In June and July, the University of Rochester’s resource for international literature, Three Percent, held the first ever World Cup of Literature.
The program featured a 32-book knock-out tournament during soccer’s World Cup game. Each match pitted two books against each other. Only one of the books moved on until the championship match determined the ultimate winner.
This program might look like it would draw more attention outside the United States (which doesn’t share the soccer fever that infects other nations). But keep in mind that Britain has a reality TV show that features authors, and publishers in the U.S. are constantly looking for new ways to engage readers. We might see similar events tied into American obsessions like football or the Fourth of July.
I look forward to holidays spent counting down competitions like this!
Foyles is launching a literary tours program. Winners receive trips guided by well-known authors to places that have appeared in books.
While this program took quite a bit of effort and investment to create, really any author can add this idea to their marketing efforts. Many times fiction authors use real locations as part of their books. Add a self-guided tour description to the end material in your work and use that as a way to enhance sales. Or even guide a tour yourself during your next visit to that city. Have fun, meet fans and revisit the plot…sounds like heaven!
The Laine Cunningham Long Form Fiction contest selected the winners for first, second and third place as well as honorable mention. Then came the big surprise: two of the entries that won were submitted without contact information for the authors. One doesn’t even have a name!
We now have two winners, for second and third place, who remain unknown. An email address for one has not received a response. The other entry is the nameless one…no name, no email, no phone number or address.
The titles of the winning entries are, for third place, Good Enough Mother by Lora Hilty and, for second place, Rosa. The name on this entry was handwritten in very cramped writing. Our best guess at the author’s name is either Barbara de la Cuesta or Barbara de la Cueta.
The prizes that await are $250 for third place and $500 for second place. That’s a total of $750 that any writer would be glad to receive for pens, printer paper, computer devices, or more contest entries. The $1,000 first place award went to Love’s Wilderness by Enid Harlow, who unfortunately hung up on the administrator when he called to tell her she had won because she thought he was trying to sell her a magazine subscription. Honorable Mention went to The Rummy Club by Anoop Ahuja Judge, who received the news with much more joy than the first place winner.
We are asking for your help finding these two unknown authors. Reblog this, tweet it, post it on Facebook, and talk to your writer’s groups. If you know the authors (or are one of the unknowns), please contact The Blotter Literary Magazine at BlotterRag.com.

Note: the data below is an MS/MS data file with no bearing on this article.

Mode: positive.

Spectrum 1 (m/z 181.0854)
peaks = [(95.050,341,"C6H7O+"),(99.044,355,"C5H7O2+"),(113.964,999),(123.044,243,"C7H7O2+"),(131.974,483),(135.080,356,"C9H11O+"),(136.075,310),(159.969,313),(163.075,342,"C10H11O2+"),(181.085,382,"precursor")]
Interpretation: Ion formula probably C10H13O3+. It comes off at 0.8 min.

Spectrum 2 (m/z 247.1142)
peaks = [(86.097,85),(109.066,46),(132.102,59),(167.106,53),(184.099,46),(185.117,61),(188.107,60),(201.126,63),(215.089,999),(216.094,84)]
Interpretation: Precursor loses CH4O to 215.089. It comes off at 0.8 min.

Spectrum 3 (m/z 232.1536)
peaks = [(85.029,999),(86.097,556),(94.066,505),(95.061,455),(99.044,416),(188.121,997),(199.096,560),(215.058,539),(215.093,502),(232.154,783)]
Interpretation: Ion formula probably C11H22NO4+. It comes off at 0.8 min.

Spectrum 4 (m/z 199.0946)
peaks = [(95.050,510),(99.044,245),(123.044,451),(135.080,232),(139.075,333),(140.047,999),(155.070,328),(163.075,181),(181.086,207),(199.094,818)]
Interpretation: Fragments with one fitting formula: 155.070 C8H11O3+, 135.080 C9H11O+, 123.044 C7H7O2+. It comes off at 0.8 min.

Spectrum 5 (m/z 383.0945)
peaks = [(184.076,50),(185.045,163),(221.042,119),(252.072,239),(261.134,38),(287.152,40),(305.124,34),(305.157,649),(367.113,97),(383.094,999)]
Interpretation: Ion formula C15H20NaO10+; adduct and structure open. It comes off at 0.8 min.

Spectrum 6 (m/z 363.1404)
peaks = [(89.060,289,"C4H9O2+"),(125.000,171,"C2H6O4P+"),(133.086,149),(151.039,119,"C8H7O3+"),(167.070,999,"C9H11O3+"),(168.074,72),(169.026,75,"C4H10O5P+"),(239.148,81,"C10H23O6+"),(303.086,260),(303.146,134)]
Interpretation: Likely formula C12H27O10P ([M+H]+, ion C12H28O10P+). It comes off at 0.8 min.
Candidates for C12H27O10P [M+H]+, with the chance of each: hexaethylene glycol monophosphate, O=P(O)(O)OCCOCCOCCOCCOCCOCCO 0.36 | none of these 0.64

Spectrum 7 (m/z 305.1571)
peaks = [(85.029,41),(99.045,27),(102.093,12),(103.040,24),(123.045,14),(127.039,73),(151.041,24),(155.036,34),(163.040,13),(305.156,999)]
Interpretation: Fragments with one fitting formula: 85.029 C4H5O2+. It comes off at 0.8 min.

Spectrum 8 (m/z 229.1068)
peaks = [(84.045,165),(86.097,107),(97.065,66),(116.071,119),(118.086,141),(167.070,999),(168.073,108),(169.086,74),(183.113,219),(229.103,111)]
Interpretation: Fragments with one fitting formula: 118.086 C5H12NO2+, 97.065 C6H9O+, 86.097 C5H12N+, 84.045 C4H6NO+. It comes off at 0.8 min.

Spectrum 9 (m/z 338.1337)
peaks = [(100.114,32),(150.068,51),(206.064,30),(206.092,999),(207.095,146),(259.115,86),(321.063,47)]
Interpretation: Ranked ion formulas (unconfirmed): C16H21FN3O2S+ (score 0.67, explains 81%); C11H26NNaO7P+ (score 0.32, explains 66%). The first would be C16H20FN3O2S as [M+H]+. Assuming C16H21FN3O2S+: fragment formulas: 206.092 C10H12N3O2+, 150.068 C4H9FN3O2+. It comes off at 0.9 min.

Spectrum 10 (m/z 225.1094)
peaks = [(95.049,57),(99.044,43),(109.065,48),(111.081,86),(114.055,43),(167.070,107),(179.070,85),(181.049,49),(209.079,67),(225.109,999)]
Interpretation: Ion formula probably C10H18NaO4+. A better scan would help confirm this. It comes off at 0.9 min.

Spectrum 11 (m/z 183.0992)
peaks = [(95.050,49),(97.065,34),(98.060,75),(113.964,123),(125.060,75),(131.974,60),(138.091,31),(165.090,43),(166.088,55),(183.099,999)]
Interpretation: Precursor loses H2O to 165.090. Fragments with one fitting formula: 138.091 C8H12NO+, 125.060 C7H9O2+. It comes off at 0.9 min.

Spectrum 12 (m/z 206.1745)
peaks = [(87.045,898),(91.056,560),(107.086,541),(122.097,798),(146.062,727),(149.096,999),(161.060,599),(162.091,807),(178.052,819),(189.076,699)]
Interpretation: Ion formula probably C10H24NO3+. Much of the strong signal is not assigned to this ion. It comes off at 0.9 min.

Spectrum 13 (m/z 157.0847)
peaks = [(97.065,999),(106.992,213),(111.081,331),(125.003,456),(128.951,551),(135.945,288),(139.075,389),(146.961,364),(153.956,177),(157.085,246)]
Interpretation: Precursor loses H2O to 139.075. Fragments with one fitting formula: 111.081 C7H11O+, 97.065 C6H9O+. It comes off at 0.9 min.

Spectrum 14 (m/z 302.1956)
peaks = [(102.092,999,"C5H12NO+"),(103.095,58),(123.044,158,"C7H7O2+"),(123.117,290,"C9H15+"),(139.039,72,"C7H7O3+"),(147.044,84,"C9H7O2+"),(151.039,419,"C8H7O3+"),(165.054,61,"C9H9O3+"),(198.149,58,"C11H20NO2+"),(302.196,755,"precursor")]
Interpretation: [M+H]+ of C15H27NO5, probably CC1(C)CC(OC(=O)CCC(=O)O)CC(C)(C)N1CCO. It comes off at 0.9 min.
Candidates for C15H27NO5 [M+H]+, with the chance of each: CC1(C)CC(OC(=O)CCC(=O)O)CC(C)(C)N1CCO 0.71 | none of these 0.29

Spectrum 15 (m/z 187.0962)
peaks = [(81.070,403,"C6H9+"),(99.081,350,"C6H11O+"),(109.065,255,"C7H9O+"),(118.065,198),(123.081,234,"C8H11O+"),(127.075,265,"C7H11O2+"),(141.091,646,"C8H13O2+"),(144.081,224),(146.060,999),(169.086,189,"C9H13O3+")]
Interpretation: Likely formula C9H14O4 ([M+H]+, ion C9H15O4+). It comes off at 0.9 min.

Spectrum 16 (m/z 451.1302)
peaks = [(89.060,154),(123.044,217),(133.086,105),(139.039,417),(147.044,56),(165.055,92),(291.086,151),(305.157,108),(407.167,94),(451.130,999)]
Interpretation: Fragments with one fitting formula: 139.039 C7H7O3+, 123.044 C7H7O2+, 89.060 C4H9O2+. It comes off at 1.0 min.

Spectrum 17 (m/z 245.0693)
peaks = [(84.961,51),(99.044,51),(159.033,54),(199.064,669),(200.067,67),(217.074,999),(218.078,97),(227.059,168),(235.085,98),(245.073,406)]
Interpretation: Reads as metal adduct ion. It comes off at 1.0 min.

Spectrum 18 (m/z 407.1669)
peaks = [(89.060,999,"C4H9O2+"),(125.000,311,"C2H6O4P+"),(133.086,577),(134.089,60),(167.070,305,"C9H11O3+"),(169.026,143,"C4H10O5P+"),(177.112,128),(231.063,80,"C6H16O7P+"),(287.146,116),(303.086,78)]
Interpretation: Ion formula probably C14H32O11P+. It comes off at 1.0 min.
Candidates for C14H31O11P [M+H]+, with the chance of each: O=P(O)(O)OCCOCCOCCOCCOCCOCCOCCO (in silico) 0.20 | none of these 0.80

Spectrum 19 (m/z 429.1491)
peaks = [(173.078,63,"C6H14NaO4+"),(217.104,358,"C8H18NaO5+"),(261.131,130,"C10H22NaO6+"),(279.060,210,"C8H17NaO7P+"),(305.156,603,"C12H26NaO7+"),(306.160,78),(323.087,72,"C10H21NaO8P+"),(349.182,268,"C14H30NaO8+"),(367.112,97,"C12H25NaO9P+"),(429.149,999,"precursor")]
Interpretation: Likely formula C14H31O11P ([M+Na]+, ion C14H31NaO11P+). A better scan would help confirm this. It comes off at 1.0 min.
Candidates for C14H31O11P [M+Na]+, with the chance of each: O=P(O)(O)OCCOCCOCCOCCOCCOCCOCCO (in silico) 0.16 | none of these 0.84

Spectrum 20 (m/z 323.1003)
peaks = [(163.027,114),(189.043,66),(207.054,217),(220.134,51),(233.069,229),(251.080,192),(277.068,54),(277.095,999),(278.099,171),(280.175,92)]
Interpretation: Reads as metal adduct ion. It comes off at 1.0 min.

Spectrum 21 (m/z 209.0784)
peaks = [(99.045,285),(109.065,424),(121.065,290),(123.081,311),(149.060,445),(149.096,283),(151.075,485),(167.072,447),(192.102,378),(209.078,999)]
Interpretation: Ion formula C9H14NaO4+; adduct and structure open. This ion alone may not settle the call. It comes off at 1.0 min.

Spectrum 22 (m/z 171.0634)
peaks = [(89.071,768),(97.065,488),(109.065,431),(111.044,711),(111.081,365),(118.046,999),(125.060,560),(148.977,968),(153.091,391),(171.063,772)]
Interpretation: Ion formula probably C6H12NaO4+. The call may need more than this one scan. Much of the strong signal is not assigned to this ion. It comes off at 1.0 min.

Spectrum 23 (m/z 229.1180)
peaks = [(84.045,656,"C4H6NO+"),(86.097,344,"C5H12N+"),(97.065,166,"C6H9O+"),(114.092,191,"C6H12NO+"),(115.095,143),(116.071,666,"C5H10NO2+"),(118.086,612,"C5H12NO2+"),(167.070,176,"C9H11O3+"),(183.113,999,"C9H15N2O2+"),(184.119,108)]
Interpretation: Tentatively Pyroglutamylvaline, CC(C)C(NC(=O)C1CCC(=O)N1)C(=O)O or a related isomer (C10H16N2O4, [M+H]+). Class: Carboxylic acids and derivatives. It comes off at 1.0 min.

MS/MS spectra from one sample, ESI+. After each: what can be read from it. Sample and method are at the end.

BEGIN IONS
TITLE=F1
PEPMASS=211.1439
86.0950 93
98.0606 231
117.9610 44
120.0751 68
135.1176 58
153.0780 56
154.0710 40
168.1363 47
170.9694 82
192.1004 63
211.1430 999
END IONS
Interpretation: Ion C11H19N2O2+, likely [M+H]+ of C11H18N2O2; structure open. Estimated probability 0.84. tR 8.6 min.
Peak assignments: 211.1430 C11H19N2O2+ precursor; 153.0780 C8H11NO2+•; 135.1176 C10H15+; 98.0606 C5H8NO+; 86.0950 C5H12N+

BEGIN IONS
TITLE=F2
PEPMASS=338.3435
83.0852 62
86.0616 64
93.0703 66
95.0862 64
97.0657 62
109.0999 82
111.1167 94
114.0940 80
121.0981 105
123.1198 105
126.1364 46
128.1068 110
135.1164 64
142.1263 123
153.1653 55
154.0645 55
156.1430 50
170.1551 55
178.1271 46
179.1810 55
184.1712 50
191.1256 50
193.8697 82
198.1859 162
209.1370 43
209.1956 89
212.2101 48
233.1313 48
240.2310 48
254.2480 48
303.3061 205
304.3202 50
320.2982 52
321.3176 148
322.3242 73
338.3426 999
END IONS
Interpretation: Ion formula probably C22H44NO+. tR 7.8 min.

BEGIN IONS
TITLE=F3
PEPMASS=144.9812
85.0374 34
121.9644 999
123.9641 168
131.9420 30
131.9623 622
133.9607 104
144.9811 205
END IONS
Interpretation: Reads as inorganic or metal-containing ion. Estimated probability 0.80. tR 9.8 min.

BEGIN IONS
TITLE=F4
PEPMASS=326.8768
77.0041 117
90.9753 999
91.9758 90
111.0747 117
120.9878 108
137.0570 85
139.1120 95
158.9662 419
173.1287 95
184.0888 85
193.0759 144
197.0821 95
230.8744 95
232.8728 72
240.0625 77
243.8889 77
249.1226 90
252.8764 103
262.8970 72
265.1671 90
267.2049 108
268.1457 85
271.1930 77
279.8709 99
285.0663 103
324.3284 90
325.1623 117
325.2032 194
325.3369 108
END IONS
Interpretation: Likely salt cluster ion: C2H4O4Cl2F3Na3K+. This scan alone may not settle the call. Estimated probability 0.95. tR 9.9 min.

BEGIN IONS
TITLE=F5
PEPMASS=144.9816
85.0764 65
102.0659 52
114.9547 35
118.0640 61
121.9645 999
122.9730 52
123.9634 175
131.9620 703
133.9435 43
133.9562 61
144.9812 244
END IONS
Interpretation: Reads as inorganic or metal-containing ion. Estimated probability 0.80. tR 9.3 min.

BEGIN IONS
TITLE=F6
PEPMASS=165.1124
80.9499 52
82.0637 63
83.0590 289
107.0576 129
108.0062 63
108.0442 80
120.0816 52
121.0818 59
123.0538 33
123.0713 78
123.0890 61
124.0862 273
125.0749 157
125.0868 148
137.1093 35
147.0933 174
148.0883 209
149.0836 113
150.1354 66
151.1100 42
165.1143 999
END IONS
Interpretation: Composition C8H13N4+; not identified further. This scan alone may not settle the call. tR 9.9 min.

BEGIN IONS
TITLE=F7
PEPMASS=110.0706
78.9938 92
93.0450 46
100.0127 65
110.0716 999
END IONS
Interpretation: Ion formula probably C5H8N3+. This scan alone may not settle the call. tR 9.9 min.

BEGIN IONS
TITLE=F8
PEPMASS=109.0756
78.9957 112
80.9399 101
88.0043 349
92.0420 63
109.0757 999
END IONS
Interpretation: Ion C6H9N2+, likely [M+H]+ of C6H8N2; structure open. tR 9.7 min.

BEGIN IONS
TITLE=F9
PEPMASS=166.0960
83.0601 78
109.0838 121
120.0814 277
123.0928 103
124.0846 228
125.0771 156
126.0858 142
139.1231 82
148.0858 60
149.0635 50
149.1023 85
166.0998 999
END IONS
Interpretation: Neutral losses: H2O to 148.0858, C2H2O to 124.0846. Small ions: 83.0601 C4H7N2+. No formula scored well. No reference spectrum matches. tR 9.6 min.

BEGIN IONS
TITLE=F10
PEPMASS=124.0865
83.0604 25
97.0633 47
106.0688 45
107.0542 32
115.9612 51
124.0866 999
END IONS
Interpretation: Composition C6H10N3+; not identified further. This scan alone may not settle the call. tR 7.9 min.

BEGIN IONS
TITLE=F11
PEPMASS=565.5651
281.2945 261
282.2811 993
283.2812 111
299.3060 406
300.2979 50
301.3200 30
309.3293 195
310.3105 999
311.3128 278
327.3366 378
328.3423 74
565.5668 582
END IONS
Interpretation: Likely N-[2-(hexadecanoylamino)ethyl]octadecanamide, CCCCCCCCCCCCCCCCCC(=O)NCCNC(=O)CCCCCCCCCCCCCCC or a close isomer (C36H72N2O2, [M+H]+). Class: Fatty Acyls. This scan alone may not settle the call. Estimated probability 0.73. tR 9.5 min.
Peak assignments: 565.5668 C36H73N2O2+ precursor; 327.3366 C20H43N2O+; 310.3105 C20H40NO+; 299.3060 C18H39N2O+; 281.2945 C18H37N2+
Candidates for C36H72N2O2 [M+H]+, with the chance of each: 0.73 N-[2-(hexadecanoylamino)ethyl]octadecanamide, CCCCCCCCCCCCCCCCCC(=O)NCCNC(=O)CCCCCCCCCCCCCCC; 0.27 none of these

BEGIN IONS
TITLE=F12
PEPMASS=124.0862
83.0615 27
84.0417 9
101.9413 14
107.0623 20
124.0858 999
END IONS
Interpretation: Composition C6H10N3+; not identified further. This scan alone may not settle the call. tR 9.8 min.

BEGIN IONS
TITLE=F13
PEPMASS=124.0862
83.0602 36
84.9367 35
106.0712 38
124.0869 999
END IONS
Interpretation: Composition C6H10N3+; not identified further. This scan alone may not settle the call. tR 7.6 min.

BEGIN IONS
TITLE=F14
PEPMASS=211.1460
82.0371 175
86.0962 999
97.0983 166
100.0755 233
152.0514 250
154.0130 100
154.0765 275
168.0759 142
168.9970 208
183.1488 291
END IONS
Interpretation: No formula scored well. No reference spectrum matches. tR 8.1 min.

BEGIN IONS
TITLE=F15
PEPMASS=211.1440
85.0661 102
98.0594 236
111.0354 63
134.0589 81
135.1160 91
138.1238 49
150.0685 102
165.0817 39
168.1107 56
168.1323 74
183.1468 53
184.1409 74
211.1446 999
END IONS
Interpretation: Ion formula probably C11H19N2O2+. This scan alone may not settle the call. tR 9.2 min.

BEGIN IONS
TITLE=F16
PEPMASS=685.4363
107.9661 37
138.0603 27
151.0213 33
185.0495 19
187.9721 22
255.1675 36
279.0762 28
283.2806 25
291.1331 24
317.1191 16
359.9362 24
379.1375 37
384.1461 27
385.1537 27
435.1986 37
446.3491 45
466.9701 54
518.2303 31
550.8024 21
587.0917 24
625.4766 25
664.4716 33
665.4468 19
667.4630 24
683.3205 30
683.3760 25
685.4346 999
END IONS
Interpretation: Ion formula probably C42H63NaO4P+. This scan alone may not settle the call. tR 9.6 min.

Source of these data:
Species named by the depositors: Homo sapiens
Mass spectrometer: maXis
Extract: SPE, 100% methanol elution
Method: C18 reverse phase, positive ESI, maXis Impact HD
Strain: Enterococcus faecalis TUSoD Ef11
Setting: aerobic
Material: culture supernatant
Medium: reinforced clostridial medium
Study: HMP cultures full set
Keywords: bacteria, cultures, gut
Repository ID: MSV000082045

Also note that this will be the last year of the contest unless we can find another sponsor. Interested individuals can connect with Garrison Somers of The Blotter for more information.
Target is partnering with a startup ebook subscription service called Librify to provide an online platform for buying, sharing and discussing books. Librify has more than 500,000 titles available already (about half of Amazon’s number), and it has only been beta testing since March.
Even better, the social aspects of the platform allow readers to review and discuss their favorite books…providing word-of-mouth validation that is so critical to readers. Authors should check into Librify now to ensure their titles are available once Target is ready to launch.
Link here to see the new Harry Potter and the Chamber of Secrets cover. The new design is part of the revamping of the series with illustrator Johnny Duddle. All seven books will be released September 1, the day Hogwarts students return to wizarding school.
Houghton Mifflin Harcourt has purchased Curiosityville, a children’s learning website. The move expands HMH’s reach into the K-12 educational market, and reflects the growing push by publishers to break outside of the book’s binding and expand a story into different mediums.
Between the growth in the age group from 2 to 8 and increased government funding of early childhood programs, publishers see an opportunity to reach more readers and generate more profits. Authors should recognize that even if they are working in fiction, projects ranging from picture books through middle-grade chapter books are hot commodities right now. Send out your work today!